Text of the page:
2016: A year of policy changes

Several policies announced during 2016, are likely to have significant impact on the real estate sector in India. We examine how these policies will affect the property market in the short-term and long-term and what it means for home buyers

For the real estate sector, 2016 will be remembered as the year of dramatic policy changes. These changes have the potential to usher in a more organised, cleaner and more transparent real estate market in India, although some of these policies may also adversely affect the sector in the short to medium term.


The top 10 policy changes in 2016 that affect Indian real estate are:

  1. Real Estate (Regulation and Development) Act, 2016.
  2. Amendment to the Benami Transactions Act.
  3. 100% deduction in profits for the construction of affordable houses.
  4. Interest subsidy for first-time home buyers.
  5. Change in arbitration norms for construction companies.
  6. Exemption of service tax for affordable housing construction.
  7. DDT exemption for SPVs to REITs.
  8. Implementation of the Goods and Services Tax structure.
  9. Demonetisation of 500 and 1,000 rupee currency notes.
  10. Status of permanent residency, for foreign investors.


Regulations aimed at boosting transparency in real estate

A report by Colliers International, maintains that the real estate industry was in the news for all the right reasons in the year 2016, with the government announcing several policy initiatives. It says that the Real Estate (Regulation and Development) Act, 2016, which came into force in March 2016, has laid down a regulatory framework that will change the way real estate sector operates in India. “It aims to enhance transparency, bring greater accountability, set disclosure norms to protect the interest of all stakeholders and also ensure speedy settlement of property disputes,” says the Colliers report.

Similarly, the Benami Transactions (Prohibition) Amendment Act, 2016, lays down stringent rules and penalties associated with benami transactions. It establishes a regulatory mechanism to deal with disputes arising from such transactions and levying penalties, to increase the participation of institutional investors, regulate the business and make India an attractive investment destination, adds the report.

The Real Estate Act has already been put in force in Uttar Pradesh and Gujarat, while other states will have to formulate the rules under the act and implement the same by mid-2017, points out Kishor Pate, CMD of Amit Enterprises Housing. “The amendments to the Benami Transactions Act, may curtail the influx of unaccounted funds into real estate. In June 2016, the Model Shops and Establishment Bill was announced. This bill allows all retail establishments, like shops, malls, cinema halls, restaurants, etc., to operate 24×7. Although it was welcomed by the retail sector, we have seen varying actual response, in terms of retailers keeping their operations open,” says Pate.


Policies that will boost affordable housing

Real estate developers maintain that the policy changes during 2016, will help the sector more than harming business. Some developers even insist that the policy changes have been favourable for developers, as well as home-buyers.

See also: Should you buy a house now or wait for the Real Estate Regulation Act?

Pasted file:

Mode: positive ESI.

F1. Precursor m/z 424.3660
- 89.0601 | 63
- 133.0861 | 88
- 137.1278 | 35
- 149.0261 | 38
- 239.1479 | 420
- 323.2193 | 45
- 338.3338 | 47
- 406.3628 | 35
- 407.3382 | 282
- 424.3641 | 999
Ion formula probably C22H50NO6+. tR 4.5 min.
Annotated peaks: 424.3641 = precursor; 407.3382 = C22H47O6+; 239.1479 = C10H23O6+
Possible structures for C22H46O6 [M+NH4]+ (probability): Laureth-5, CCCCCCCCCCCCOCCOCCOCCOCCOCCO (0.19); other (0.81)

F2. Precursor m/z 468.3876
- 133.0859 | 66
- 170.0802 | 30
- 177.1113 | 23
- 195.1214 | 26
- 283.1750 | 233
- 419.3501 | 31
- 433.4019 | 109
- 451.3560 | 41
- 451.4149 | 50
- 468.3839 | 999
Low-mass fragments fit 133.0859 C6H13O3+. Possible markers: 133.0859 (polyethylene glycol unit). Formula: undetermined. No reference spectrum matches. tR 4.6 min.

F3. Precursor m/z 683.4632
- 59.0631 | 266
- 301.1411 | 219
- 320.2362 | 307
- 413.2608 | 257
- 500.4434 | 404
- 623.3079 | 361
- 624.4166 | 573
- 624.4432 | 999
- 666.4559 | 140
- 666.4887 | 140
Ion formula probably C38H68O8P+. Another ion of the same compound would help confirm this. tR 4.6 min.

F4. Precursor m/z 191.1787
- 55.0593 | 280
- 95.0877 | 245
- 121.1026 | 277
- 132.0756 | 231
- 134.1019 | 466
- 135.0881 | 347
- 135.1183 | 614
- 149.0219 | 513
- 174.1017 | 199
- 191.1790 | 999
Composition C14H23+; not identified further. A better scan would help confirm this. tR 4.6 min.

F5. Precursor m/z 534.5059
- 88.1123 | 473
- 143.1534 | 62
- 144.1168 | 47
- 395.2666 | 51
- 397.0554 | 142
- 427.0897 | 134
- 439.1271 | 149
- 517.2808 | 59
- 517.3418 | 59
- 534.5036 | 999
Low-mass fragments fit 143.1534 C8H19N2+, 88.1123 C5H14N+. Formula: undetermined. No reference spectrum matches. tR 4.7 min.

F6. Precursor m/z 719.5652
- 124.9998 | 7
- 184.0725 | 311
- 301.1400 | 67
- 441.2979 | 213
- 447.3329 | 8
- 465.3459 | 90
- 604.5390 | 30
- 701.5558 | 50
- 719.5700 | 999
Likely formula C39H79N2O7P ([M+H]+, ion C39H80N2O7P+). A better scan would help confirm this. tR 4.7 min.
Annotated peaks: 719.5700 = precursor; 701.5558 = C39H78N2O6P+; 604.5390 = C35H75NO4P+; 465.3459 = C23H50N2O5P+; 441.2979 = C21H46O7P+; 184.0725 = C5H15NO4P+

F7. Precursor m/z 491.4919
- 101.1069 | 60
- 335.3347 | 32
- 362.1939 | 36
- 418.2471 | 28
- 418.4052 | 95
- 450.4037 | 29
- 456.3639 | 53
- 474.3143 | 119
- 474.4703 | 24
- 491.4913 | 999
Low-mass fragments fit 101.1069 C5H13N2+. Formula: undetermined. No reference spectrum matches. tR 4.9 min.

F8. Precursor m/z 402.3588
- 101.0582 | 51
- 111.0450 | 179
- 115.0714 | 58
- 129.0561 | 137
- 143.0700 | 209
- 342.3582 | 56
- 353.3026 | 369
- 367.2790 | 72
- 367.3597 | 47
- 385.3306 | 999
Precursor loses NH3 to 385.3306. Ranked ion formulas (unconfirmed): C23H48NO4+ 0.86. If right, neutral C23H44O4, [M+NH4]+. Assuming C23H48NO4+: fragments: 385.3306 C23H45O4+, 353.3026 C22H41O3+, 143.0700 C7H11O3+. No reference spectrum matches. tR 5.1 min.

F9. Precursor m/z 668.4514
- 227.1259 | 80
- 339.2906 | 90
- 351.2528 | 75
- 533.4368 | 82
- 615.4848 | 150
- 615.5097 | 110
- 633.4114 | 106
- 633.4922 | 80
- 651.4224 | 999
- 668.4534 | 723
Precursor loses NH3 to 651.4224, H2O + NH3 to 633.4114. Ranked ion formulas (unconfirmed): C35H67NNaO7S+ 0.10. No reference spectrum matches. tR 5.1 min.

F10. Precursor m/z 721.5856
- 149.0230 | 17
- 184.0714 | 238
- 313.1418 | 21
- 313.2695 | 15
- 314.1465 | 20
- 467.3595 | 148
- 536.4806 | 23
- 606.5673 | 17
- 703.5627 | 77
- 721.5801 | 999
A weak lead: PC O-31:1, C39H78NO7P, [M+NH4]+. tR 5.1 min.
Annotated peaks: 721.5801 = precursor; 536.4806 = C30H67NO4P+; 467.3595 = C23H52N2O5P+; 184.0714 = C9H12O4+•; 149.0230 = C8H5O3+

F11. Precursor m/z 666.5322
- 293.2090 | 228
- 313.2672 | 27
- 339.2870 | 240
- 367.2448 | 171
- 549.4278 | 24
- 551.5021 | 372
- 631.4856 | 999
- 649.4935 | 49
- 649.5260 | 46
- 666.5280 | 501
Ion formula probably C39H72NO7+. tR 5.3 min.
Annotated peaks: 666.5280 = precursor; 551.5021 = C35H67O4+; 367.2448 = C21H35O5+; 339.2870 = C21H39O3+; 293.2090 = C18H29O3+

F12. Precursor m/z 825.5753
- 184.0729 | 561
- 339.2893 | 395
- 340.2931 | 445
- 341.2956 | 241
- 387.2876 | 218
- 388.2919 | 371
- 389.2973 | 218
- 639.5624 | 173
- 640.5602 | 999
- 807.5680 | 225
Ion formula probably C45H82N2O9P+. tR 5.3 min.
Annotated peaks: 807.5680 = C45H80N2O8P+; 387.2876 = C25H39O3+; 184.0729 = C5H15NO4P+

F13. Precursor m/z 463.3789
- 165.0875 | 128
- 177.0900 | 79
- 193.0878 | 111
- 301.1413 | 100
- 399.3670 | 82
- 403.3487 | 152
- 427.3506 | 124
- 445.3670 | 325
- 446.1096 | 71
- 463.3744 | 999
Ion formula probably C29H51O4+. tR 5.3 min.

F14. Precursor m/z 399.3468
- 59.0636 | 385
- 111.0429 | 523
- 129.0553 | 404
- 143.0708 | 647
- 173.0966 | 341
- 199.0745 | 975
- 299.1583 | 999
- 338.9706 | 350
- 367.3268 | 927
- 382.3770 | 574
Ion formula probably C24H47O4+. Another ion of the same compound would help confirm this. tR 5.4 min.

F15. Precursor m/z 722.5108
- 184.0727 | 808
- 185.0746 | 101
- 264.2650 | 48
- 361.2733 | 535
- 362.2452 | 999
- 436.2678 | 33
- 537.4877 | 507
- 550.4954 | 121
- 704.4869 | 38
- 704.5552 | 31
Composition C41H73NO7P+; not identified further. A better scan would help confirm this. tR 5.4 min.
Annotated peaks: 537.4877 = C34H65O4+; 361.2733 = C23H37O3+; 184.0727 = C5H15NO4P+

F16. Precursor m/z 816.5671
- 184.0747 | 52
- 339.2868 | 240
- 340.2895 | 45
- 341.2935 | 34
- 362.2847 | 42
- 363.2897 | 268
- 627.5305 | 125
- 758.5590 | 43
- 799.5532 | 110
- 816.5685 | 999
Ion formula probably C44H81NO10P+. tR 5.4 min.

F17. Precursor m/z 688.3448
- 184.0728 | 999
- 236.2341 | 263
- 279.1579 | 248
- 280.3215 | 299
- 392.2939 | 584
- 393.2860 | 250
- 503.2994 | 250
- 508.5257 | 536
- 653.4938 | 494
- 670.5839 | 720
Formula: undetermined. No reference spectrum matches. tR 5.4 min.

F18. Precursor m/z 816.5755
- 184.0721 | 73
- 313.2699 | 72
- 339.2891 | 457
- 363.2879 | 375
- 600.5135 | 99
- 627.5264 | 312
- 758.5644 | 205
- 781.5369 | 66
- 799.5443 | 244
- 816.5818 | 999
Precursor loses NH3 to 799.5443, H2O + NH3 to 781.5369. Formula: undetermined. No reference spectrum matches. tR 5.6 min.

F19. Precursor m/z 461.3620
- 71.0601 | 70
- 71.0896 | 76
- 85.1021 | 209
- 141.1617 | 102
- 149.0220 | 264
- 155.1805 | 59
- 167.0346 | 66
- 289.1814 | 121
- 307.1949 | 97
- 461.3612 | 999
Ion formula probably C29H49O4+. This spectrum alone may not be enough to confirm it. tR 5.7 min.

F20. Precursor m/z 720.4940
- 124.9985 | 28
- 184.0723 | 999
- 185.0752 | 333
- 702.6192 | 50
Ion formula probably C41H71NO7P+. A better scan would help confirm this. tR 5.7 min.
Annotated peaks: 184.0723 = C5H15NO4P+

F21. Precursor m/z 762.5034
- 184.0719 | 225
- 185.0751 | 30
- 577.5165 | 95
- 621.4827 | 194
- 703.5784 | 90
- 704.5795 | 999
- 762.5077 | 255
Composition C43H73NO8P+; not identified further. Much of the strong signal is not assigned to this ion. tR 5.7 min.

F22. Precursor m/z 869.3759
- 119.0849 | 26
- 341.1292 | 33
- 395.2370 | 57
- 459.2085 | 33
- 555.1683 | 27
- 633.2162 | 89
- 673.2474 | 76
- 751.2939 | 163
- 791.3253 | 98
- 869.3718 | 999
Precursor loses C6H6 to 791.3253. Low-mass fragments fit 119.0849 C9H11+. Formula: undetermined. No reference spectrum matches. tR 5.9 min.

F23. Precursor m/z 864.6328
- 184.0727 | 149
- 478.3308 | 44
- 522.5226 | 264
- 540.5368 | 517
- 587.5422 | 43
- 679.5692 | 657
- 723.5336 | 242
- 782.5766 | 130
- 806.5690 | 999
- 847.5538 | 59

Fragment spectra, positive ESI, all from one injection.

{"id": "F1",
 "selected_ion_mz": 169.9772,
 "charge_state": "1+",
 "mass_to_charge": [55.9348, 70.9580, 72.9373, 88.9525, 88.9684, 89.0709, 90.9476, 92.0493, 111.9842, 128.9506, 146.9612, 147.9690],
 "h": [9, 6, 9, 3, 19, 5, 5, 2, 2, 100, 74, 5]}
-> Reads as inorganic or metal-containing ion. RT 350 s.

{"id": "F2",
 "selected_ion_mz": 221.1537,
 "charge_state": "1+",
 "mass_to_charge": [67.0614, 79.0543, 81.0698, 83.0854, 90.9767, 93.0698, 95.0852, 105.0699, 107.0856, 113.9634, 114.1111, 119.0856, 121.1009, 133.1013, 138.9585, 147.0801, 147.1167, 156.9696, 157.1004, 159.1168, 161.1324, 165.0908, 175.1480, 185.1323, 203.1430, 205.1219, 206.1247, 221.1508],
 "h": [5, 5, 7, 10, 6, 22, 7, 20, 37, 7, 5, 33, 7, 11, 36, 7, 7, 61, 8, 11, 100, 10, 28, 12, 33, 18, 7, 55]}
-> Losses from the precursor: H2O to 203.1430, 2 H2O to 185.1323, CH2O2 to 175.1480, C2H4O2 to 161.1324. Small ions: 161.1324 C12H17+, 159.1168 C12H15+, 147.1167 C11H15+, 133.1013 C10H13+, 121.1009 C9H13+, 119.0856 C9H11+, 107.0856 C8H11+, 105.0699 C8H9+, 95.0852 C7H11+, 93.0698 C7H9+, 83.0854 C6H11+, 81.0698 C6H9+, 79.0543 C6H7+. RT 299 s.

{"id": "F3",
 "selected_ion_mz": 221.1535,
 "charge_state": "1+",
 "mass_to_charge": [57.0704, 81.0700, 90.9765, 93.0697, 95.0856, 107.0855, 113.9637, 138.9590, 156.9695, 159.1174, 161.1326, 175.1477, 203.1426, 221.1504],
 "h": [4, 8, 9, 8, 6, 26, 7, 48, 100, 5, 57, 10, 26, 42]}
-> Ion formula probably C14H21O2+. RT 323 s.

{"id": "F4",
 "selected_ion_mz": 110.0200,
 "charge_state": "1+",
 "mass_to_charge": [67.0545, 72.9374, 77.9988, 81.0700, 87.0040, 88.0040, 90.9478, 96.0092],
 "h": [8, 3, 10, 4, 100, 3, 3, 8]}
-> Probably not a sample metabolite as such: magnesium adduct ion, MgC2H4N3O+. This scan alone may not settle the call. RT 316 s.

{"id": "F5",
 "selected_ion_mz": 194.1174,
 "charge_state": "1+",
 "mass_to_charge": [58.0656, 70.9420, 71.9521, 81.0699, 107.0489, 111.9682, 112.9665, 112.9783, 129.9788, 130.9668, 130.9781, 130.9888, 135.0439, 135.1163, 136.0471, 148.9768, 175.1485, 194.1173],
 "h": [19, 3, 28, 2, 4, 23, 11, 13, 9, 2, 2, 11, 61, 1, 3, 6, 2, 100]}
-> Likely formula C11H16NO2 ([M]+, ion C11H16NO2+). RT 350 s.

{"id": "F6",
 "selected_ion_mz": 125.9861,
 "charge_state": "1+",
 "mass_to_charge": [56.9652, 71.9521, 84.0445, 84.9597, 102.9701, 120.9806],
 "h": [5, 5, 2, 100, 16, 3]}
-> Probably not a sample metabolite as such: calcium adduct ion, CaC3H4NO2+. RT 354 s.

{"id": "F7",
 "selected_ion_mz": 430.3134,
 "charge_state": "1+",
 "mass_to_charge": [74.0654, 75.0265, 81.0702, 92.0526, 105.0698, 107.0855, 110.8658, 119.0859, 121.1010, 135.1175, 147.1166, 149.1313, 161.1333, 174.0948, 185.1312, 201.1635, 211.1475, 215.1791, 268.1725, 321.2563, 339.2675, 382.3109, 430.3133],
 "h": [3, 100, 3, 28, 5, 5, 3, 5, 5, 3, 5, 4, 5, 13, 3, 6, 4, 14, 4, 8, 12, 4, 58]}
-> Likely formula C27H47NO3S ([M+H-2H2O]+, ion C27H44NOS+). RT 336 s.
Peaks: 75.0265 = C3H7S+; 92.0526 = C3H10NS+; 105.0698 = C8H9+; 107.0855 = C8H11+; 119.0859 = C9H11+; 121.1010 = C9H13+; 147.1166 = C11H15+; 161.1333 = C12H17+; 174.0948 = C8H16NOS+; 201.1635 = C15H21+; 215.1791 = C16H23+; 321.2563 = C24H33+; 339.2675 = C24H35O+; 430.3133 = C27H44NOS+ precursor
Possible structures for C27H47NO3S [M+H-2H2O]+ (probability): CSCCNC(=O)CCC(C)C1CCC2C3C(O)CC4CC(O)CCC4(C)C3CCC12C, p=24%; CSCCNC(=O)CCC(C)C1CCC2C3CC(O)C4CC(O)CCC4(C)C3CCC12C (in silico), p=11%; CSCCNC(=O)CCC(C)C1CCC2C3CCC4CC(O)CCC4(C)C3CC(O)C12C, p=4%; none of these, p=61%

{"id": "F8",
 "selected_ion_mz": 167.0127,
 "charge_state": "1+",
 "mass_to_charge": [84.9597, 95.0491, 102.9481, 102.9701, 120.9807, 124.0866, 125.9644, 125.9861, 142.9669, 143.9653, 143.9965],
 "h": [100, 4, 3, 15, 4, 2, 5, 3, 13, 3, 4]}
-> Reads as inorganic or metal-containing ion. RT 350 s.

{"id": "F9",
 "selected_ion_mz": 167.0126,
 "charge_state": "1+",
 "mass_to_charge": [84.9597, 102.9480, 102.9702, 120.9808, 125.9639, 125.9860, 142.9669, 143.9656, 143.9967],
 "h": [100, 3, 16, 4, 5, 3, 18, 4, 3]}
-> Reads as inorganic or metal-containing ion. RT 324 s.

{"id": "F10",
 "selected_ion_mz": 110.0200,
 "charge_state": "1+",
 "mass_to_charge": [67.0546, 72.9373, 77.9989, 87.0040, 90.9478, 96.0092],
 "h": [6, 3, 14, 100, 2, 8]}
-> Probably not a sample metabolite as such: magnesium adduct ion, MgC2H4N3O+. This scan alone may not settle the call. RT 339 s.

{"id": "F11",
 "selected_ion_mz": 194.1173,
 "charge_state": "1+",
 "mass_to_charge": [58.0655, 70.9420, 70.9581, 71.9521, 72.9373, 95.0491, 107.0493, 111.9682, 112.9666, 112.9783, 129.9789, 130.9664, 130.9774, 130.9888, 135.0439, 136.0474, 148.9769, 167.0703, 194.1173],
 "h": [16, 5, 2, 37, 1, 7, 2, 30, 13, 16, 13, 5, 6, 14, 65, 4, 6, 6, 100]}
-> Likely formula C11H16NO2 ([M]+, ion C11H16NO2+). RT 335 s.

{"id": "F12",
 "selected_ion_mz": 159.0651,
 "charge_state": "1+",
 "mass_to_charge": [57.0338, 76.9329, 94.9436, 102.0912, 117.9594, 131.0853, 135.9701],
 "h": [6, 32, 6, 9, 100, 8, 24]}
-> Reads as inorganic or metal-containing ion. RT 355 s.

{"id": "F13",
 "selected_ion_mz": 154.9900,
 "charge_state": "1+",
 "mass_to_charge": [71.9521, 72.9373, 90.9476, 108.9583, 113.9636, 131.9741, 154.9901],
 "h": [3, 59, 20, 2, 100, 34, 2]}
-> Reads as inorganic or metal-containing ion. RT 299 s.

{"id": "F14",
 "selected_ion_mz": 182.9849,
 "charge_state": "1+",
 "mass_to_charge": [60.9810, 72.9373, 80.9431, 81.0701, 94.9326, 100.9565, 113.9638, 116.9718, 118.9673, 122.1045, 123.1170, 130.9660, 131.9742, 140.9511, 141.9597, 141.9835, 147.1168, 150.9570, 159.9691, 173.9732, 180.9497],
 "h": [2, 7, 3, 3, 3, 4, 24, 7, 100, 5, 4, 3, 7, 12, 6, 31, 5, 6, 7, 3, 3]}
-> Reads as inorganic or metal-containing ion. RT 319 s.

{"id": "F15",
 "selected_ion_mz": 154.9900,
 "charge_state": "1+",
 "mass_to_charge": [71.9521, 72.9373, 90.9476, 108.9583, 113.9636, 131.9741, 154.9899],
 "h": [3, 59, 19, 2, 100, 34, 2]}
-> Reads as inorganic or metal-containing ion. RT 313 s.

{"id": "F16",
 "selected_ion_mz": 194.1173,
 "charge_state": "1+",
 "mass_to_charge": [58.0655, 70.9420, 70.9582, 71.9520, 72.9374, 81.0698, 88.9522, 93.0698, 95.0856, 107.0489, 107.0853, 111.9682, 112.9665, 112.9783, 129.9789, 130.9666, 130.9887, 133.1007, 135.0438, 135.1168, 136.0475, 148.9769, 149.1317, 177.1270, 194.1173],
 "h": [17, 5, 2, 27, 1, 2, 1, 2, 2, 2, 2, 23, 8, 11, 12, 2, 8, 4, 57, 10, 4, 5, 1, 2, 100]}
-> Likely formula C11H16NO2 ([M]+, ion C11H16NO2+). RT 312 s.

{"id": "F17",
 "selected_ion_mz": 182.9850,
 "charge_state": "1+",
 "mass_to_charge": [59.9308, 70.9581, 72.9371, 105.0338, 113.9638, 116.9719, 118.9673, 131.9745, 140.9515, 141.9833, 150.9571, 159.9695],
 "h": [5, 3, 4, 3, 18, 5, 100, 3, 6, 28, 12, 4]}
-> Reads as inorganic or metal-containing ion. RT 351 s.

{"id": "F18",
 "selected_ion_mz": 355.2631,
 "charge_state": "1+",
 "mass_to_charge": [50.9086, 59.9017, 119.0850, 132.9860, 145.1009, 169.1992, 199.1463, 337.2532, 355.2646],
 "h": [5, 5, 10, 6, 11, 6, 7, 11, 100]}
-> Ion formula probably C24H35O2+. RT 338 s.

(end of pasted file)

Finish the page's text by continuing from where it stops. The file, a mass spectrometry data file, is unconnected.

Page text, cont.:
Nikhil Hawelia, managing director of the Hawelia Group, says that the government’s proposal for 100% deduction in profits for housing projects, with flats up to 30 sq meters (in the four metro cities) and 60 sq meters (in other cities), which are approved during June 2016 to March 2019, will promote affordable housing. The condition that the project should be completed within three years of grant of approval, goes in favour of the buyers, he adds. Pointing to another policy in favour of buyers, Hawelia says, “The union budget for 2016-17 also proposed an additional deduction of interest of Rs 50,000 per annum for first-time home-buyers, for loans up to Rs 35 lakhs, sanctioned during the next financial year, for houses not exceeding Rs 50 lakhs.”

The exemption of service tax on the construction of affordable houses up to 60 sq meters under any central or state government scheme, including PPP schemes, is also intended to boost the affordable housing segment and encourage greater collaboration between the public and private sector in its construction.


Impact of GST and demonetisation on property markets remains uncertain

While most of these policy decisions have been welcomed by the real estate fraternity, the impact of two major policies remains to be seen – the Goods and Services Tax (GST) and the demonetisation of high-value currency. For the GST, clarity is still lacking on whether real estate will fall in the ‘sin’ or ‘common use’ category and the tax rate that it will attract – whether it will be 18%, or even higher.

Clarity is also needed on whether the GST will subsume the existing taxes that are levied on under-construction projects, such as service tax and value added tax (VAT).

Pate says that the demonetisation announcement and the withdrawal of Rs 500 and Rs 1,000 notes, has hit land deals across India, while residential sales in the resale market have also reduced markedly. Consequently, prices are reducing in these segments. In the primary market, reputed developers who conduct transparent dealings via official channels, have been less affected, he adds.

In a cash-driven economy like India, demonetisation may cause home buyers to adopt a ‘wait and watch’ approach in the year ahead. This may not be good news for the real estate sector, which is struggling to emerge from a slowdown.

(The writer is CEO, Track2Realty)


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